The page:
- The Washington Times - Friday, March 16, 2007

Wal-Mart Stores Inc. yesterday decided to withdraw its bid to establish a bank amid controversy over whether the retailer should be allowed to expand its empire by opening a financial institution.

The world’s largest retailer said it wanted to establish the industrial loan corporation (ILC) so it could process credit- and debit-card transactions itself, potentially saving customers money.

Banking and grocery groups lobbied against the application, saying the retailer wanted to eventually open its own branches in its stores.

“A Wal-Mart bank — owned by the world’s largest commercial retailer — is the poster child for what could go wrong and would pose significant risk to the safety and soundness of the Deposit Insurance Fund and to the stability of our financial and economic system,” said Camden R. Fine, president and chief executive officer of the Independent Community Bankers of America, a Washington trade group.

Wal-Mart’s ILC application “has been surrounded by manufactured controversy since it was submitted nearly two years ago,” Wal-Mart Financial Services President Jane Thompson said yesterday. “At no stage did we intend to use the ILC to establish branch banking operations as critics have suggested — we simply sought to reduce credit- and debit-card transaction costs.”

The announcement occurred a day after the Wall Street Journal reported that the Bentonville, Ark., company was renegotiating leases with banks that already have branches in its stores. The leases said Wal-Mart has a right to offer consumer loans, mortgages and home-equity lines of credit, emboldening critics’ assertions that Wal-Mart wanted to expand the banks.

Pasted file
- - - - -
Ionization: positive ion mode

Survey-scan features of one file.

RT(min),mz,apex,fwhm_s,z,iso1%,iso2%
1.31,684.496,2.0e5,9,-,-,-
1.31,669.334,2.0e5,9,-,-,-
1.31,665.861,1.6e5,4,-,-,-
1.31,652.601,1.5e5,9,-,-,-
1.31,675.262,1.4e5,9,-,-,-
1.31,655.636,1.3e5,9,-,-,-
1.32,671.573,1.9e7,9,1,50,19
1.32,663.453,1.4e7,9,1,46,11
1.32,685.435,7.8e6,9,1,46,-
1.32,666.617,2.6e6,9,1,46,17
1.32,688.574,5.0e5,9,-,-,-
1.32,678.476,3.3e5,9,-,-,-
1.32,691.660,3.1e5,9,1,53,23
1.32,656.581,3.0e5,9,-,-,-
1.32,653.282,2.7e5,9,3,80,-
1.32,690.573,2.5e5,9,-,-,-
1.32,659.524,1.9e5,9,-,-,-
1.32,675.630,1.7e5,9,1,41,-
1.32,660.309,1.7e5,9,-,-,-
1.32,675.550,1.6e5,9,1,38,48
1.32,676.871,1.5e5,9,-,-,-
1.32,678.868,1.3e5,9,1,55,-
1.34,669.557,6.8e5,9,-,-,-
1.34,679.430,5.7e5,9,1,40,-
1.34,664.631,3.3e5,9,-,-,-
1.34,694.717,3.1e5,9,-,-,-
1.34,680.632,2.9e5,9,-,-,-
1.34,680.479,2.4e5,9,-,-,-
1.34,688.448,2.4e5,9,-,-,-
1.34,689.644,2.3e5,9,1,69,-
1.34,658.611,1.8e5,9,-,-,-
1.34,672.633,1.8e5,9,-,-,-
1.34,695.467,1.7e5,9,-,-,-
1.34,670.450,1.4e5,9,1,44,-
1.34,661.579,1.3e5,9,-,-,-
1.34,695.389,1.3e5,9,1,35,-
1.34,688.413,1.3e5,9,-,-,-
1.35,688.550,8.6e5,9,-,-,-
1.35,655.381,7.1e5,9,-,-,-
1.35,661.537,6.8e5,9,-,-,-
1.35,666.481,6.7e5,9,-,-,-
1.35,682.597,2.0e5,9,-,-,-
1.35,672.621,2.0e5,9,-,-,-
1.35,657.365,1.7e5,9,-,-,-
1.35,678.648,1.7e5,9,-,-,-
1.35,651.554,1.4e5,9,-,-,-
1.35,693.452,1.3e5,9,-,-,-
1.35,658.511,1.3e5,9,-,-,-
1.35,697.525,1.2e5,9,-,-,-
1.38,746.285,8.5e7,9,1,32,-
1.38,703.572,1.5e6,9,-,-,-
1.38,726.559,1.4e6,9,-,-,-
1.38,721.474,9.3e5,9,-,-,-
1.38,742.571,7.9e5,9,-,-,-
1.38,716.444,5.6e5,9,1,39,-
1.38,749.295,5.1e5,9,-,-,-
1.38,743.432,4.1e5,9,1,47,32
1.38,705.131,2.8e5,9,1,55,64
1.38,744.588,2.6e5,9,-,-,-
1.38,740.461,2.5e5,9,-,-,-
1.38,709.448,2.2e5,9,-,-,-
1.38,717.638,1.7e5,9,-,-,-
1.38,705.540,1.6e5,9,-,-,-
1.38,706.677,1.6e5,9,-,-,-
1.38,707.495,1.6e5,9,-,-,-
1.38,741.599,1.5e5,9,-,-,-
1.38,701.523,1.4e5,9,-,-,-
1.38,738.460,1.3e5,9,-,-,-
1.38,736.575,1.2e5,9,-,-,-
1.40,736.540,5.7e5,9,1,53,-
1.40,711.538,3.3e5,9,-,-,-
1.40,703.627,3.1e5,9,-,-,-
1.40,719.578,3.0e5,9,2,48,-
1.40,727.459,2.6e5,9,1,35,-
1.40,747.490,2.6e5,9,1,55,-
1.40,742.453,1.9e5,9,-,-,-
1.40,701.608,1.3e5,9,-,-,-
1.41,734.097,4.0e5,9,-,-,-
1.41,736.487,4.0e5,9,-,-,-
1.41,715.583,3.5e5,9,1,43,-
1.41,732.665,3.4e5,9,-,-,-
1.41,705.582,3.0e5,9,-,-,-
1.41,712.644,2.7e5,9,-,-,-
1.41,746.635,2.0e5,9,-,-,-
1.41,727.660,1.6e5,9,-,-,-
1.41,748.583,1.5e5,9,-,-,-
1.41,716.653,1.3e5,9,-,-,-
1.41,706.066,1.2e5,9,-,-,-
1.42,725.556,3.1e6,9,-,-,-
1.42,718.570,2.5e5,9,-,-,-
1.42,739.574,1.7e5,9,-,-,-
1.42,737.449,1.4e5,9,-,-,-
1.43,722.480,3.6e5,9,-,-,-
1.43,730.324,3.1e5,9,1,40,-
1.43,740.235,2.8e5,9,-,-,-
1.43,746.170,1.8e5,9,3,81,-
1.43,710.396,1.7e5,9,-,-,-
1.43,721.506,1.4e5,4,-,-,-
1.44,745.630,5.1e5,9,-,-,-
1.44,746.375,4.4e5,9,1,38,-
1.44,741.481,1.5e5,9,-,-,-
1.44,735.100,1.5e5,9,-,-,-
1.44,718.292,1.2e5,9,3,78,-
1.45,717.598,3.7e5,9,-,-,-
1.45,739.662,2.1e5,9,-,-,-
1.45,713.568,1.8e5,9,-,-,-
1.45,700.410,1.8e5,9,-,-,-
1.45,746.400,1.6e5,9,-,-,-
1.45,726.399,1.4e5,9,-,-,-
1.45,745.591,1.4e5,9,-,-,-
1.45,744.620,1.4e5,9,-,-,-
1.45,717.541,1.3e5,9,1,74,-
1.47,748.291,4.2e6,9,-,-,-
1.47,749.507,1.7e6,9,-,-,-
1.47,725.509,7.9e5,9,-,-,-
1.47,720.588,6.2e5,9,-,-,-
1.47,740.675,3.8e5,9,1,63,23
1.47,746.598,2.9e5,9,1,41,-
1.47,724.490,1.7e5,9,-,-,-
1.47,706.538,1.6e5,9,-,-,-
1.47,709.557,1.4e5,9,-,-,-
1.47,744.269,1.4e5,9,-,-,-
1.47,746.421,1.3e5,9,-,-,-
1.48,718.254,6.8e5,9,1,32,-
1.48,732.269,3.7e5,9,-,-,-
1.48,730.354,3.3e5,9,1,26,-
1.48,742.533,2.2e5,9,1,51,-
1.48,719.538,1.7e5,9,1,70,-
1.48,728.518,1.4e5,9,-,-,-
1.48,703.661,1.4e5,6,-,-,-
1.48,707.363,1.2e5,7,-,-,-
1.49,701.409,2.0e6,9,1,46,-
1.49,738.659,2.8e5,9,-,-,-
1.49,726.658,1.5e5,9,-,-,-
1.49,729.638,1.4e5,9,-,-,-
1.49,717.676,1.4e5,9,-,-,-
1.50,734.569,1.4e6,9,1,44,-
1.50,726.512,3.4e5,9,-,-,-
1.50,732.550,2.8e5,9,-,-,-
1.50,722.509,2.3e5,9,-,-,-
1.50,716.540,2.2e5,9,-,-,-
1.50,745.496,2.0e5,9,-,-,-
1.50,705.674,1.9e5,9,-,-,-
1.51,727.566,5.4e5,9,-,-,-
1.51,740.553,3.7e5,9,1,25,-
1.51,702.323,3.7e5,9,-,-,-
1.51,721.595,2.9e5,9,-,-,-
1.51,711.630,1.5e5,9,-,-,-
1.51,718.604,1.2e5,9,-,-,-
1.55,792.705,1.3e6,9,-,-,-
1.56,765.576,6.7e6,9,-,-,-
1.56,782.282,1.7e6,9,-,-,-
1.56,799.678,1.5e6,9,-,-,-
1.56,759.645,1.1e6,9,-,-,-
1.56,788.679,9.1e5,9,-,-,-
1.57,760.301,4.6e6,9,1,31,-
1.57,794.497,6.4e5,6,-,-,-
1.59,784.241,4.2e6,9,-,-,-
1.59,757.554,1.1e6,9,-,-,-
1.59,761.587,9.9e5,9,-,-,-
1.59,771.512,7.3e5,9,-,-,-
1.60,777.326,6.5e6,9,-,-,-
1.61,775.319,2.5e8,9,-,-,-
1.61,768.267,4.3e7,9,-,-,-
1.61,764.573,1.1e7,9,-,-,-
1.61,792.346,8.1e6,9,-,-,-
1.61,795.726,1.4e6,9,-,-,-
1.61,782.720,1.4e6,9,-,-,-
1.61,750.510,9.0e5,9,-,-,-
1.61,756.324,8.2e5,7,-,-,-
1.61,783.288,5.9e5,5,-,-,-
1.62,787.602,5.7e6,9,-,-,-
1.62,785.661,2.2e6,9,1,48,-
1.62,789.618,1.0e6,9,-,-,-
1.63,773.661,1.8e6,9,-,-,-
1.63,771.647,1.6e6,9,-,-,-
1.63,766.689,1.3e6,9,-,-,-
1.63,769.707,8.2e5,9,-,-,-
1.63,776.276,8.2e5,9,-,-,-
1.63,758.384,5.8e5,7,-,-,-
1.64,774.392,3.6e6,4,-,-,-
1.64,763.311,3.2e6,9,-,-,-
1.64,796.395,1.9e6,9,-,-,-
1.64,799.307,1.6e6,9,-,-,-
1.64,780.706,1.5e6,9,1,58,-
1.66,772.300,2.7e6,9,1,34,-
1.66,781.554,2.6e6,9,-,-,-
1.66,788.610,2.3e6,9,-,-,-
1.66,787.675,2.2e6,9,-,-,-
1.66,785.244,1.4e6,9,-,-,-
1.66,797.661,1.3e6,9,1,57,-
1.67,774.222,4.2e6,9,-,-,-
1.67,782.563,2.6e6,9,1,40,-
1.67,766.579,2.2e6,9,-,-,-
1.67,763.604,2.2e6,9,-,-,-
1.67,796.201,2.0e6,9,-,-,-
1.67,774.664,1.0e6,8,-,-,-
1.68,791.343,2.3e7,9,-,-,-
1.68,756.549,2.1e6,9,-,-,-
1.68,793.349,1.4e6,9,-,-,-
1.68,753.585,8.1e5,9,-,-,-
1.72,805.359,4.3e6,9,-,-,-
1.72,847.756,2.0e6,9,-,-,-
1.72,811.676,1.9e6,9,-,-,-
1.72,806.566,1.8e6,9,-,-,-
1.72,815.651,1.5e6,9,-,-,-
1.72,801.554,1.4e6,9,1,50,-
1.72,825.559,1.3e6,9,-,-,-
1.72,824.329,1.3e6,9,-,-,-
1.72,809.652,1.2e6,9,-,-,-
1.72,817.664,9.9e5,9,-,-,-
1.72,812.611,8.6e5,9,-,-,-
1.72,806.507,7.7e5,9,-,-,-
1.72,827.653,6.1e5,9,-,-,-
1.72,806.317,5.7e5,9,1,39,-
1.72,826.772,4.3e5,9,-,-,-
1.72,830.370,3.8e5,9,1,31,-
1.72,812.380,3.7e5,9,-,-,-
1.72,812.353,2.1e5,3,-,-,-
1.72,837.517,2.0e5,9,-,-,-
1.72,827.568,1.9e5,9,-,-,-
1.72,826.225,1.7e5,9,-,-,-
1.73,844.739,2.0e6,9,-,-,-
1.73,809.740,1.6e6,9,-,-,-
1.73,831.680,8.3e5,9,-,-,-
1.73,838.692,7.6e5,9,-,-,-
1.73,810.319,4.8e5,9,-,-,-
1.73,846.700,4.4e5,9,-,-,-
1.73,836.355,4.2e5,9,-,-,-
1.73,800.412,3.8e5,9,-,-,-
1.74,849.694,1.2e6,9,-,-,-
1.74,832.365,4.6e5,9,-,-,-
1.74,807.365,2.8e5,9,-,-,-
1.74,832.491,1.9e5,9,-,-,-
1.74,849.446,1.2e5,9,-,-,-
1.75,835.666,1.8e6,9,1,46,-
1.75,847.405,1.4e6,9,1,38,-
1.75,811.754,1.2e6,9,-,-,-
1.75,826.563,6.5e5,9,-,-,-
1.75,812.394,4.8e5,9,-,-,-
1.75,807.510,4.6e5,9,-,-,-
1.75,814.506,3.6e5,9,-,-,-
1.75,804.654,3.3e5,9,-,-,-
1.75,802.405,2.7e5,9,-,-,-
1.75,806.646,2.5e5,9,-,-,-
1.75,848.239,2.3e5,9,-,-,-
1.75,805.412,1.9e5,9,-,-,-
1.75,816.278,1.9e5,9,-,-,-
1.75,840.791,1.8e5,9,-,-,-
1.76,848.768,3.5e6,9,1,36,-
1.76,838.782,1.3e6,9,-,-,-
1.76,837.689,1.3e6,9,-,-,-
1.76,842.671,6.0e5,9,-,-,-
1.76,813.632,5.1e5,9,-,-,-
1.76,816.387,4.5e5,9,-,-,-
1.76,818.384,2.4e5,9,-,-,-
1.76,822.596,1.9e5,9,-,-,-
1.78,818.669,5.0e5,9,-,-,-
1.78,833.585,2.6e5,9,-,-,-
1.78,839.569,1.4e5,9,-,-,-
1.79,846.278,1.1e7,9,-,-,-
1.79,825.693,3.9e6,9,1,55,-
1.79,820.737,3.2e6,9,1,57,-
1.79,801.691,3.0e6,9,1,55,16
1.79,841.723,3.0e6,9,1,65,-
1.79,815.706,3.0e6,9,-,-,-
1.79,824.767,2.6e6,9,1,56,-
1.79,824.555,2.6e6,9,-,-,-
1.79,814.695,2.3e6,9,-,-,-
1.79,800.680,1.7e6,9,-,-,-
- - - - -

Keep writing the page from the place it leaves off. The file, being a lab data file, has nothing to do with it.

“Wal-Mart made a wise choice,” Federal Deposit Insurance Corp. Chairman Sheila C. Bair said. “This decision will remove the controversy surrounding their intentions.”

She said the retailer, which filed its application with the FDIC in mid-2005, can expand access to financial services by partnering with banks and other financial institutions.

The FDIC placed a moratorium on reviewing ILC applications last year to give Congress time to review the matter.

The House Financial Services Committee scheduled a March 22 hearing to examine a ban on commercial groups owning industrial banks.

Committee Chairman Rep. Barney Frank, Massachusetts Democrat, and Rep. Paul E. Gillmor, ranking member of the financial institutions subcommittee and Ohio Republican, introduced legislation in January designed to close what they call a loophole that allows companies to own banks.

A small number of retailers, including Target, operate ILCs and more are trying to do the same. Home Depot’s application for an ILC has been tied up in the FDIC’s moratorium.

“It doesn’t affect our plans at all,” said Tony Wilbert, spokesman for the Atlanta home improvement chain, said of Wal-Mart’s decision. “What we hope happens is Congress takes some kind of action and prompts the FDIC to resume reviews.”

Several states have drafted legislation banning commercial entities such as Wal-Mart from establishing banks. Maryland, Virginia and four other states passed similar laws last year.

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